Monday, 14 January 2008

One-on-one: Embraer VP Sergio Chiessi Talks Shop

Embraer vice-president market intelligence – airline market Sergio Chiessi says the company is moving closer to a launch decision for its C-390 tactical transport jet, a program that could be officially kick-started this year. For more on that, check out this link.

However, during my interview with Chiessi, the Embraer executive had loads more to say about the company’s 2007 delivery accomplishment – a record 169 aircraft – and how it will achieve up to 215 deliveries in 2008. Here is a slightly abridged version of the interview in Q & A format.

Question: Embraer cites adaptations to its industrial processes for the 30% increase in deliveries in 2007. Can you give me any further specifics, such as how many new employees were hired in 2007; what exact production processes received a third shift; as well as any details about the lean manufacturing concept?

Answer: In terms of new employees hired in 2007, the total number is 4,500 - not just here in the San Jose Dos Compos plant in Brazil but at other plants. All of these people didn’t get up to speed immediately. You have to train. [Within] three to six months you have people getting wages but not involved in real production so we have an initial period of training and after that we have supervised it very closely for more experienced employees. In reality the learning curve increased along the year. We are quite assured they [the new employees] will enter 2008 almost with their full capabilities.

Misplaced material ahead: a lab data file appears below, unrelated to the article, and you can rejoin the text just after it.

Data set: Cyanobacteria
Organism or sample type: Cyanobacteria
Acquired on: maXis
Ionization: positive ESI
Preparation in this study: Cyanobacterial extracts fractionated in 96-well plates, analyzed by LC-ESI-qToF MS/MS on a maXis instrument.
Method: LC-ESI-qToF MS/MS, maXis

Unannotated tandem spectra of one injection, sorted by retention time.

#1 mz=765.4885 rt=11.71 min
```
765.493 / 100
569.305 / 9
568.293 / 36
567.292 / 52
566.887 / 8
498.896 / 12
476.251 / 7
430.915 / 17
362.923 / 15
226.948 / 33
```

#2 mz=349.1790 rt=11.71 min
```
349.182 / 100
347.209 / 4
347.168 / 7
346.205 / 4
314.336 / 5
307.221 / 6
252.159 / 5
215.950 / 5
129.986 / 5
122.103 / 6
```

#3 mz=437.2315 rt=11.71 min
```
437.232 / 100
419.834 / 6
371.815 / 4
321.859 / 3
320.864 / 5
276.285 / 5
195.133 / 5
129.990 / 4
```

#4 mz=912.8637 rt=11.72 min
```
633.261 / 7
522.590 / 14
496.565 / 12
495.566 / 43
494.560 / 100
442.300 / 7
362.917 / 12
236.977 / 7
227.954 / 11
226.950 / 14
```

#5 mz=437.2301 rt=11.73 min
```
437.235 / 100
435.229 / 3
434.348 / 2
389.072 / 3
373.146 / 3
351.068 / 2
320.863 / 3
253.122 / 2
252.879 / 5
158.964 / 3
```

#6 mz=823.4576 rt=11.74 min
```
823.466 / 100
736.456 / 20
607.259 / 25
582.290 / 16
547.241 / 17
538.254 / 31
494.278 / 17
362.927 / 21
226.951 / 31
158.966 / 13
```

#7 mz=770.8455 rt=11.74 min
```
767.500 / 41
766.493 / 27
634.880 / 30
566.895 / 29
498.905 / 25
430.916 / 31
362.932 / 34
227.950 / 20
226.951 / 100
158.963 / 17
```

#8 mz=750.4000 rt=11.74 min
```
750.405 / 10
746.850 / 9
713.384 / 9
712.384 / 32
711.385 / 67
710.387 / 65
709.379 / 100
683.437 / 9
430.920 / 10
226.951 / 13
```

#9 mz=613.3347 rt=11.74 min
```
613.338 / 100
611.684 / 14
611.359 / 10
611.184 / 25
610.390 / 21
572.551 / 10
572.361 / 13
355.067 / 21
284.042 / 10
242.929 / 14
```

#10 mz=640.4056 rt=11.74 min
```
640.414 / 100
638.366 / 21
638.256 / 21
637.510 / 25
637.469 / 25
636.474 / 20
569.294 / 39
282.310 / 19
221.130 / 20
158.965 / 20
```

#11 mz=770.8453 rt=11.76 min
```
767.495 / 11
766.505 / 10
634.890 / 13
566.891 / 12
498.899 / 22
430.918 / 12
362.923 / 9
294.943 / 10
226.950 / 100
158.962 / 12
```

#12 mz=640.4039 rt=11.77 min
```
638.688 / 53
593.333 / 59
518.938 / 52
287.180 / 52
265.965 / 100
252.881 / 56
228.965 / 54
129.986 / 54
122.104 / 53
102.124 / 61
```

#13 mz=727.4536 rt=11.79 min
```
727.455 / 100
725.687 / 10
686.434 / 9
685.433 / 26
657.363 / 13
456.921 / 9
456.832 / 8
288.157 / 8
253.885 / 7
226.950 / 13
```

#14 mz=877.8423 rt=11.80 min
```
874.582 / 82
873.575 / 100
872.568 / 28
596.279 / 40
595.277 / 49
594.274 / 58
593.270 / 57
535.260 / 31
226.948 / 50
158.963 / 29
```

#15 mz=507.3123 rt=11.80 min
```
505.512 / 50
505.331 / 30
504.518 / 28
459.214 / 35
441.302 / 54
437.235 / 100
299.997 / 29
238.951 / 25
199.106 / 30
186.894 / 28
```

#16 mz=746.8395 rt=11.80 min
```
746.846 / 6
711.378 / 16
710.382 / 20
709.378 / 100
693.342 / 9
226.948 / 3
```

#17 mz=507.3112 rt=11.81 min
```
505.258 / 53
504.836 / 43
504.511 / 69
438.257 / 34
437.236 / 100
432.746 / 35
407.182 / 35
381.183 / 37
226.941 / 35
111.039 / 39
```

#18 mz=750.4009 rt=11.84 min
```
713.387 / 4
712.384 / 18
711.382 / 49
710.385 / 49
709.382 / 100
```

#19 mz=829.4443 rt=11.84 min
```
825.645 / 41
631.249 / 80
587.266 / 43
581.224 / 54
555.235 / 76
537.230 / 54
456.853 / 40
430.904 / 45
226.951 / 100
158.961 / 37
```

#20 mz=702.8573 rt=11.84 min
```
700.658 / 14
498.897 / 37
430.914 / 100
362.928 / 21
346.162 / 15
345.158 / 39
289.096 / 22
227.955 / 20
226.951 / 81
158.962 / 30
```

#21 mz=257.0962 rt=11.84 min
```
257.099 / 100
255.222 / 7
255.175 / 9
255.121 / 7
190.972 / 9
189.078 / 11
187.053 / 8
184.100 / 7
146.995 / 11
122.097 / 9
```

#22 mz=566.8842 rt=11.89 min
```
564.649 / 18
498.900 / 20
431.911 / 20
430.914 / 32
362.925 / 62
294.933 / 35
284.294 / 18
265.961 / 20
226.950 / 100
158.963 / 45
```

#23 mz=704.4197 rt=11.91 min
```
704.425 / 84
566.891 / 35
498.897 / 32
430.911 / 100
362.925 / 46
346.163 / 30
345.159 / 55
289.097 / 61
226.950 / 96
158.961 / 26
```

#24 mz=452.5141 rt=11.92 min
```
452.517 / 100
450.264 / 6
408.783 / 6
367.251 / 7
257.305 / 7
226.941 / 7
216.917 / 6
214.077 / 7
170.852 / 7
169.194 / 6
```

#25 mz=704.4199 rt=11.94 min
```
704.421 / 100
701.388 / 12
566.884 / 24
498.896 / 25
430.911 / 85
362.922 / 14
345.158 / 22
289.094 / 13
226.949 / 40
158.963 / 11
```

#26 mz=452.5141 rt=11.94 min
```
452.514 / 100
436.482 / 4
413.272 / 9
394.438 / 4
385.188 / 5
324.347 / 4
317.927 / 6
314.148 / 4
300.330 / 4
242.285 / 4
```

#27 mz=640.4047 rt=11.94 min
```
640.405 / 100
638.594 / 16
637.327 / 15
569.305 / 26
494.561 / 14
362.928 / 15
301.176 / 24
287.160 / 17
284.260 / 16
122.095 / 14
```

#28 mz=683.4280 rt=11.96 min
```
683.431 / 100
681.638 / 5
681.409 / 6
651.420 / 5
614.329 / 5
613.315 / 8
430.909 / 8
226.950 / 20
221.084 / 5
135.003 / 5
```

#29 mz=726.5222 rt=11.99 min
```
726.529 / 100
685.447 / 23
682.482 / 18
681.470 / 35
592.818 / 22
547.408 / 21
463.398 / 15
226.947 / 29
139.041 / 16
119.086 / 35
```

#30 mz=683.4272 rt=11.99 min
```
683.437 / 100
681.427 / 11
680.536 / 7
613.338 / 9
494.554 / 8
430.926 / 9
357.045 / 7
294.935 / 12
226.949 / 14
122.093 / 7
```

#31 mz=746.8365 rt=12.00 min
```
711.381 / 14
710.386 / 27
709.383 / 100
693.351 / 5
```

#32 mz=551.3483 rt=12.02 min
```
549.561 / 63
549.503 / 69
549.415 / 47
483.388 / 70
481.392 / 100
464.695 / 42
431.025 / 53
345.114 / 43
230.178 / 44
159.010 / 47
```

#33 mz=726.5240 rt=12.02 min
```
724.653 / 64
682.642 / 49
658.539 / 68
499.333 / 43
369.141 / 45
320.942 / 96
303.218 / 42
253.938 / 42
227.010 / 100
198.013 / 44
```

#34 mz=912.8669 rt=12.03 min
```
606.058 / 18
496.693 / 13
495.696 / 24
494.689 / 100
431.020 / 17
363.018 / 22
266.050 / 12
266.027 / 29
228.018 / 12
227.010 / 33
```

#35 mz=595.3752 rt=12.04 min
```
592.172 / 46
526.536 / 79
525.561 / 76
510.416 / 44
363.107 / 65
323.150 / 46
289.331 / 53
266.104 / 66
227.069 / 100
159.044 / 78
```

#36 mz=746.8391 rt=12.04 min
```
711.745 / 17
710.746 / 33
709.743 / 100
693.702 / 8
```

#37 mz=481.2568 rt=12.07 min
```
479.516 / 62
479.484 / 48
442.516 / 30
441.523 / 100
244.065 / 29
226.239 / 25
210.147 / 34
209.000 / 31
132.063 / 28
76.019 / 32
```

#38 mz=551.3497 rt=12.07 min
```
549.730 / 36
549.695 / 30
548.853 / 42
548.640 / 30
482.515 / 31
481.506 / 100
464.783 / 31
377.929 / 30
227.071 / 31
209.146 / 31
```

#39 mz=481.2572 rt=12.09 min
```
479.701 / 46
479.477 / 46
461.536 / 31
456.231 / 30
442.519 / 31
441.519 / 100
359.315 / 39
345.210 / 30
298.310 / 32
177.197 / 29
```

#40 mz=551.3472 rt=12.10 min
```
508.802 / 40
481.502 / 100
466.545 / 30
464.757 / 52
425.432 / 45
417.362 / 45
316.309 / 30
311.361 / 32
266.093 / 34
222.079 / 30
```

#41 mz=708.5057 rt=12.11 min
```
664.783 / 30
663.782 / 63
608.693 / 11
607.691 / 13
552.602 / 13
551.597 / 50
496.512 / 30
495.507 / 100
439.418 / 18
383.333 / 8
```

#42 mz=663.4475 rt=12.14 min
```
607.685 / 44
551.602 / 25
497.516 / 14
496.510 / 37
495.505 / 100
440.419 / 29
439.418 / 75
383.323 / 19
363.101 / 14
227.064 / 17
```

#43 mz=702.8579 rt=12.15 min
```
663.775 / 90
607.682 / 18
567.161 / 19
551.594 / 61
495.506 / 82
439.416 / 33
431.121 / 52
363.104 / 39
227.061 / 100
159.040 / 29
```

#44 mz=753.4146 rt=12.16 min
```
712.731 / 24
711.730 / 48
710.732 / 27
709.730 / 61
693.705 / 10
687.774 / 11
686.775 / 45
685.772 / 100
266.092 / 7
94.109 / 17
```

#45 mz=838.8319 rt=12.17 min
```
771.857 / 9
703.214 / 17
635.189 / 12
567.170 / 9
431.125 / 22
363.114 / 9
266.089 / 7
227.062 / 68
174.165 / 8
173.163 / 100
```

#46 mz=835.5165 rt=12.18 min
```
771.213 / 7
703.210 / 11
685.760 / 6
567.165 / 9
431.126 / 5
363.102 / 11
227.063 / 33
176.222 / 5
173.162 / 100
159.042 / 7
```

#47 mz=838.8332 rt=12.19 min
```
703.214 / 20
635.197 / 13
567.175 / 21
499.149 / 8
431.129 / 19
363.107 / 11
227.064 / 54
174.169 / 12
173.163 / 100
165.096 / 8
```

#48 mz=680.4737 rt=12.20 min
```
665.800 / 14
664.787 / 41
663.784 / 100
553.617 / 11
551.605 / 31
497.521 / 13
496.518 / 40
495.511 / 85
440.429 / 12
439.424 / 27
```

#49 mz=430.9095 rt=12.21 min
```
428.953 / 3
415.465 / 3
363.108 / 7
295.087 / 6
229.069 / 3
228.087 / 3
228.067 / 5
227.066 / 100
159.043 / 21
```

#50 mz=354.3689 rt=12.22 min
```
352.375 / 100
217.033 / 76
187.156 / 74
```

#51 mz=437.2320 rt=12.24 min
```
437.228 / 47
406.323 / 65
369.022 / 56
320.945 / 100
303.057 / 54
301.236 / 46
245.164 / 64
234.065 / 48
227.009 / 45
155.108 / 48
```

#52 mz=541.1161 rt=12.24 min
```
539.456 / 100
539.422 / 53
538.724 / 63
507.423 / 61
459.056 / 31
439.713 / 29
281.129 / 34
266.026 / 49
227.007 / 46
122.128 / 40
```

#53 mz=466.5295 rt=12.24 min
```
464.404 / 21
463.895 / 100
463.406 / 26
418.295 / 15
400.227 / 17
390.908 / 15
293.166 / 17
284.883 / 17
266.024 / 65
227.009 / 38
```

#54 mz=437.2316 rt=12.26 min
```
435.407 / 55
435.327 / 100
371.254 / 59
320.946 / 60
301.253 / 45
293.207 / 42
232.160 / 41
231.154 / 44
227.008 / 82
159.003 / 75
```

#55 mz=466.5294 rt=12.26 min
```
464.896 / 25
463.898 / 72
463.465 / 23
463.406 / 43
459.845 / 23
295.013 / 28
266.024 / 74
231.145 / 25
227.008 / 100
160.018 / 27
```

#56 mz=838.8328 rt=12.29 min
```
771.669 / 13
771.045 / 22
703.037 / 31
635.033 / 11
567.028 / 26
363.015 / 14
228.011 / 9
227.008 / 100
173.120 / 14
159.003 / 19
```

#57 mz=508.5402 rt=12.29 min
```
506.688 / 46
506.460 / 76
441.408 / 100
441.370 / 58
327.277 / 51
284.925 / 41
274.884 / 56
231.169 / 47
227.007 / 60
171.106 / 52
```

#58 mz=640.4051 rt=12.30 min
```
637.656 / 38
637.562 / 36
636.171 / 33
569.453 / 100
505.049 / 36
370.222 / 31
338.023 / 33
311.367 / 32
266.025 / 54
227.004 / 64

We did implement a third shift. We don’t have the third shift implemented in all activities of the plant here, but [we implemented it in] final assembly of 170/190, the mating of wings and fuselages. The painting shop also got a third shift [as did] composites. Those are in a rough way the areas of the production where we implemented the third shift.

One other thing that helped us a lot and we expect is going to help even more in 2008 and 2009 is the lean manufacturing processes that we started implementing in the second half of the year. It is giving very sound results. The lean is something that you start doing it and you don’t stop. We are in very early stages of lean manufacturing techniques but we already have been able to achieve very interesting improvements so people down here are very excited and there are many lean projects under analysis and under implementation.

Question: The robust forecast for 2008 will no doubt reflect the improvements made in 2007. Are any additional changes/improvements planned this year to accomplish the 215-strong delivery goal? Additional employees, etc? What still needs to be accomplished in this area?

Answer: We do believe that it will help us to achieve a 215 aircraft target. You have to consider that some 10 to 15 of those 215 will be Phenoms (very light jets) … Final assembly of the Phenom is much faster, not easier, but faster.

We hired the people along the year and we extend a lot of effort into training so the results showed up a little bit in the third quarter of 2007, much more strongly in the fourth quarter and of course we will see those results along 2008 but we don’t have plans to increase additionally the working force. We believe that with the learning curve and the lean implementation in additional areas, we do believe we can accomplish the 215 without additional manpower. We finished the cycle of hiring. We don’t have plans unless for replacing of some people due to regular turnover. We don’t’ have any plans to increase the working force in 2008.

Question:Can you give a sector breakdown for the 215 aircraft delivery goal for 2008? How many will be in the commercial sector, business aviation sector, etc?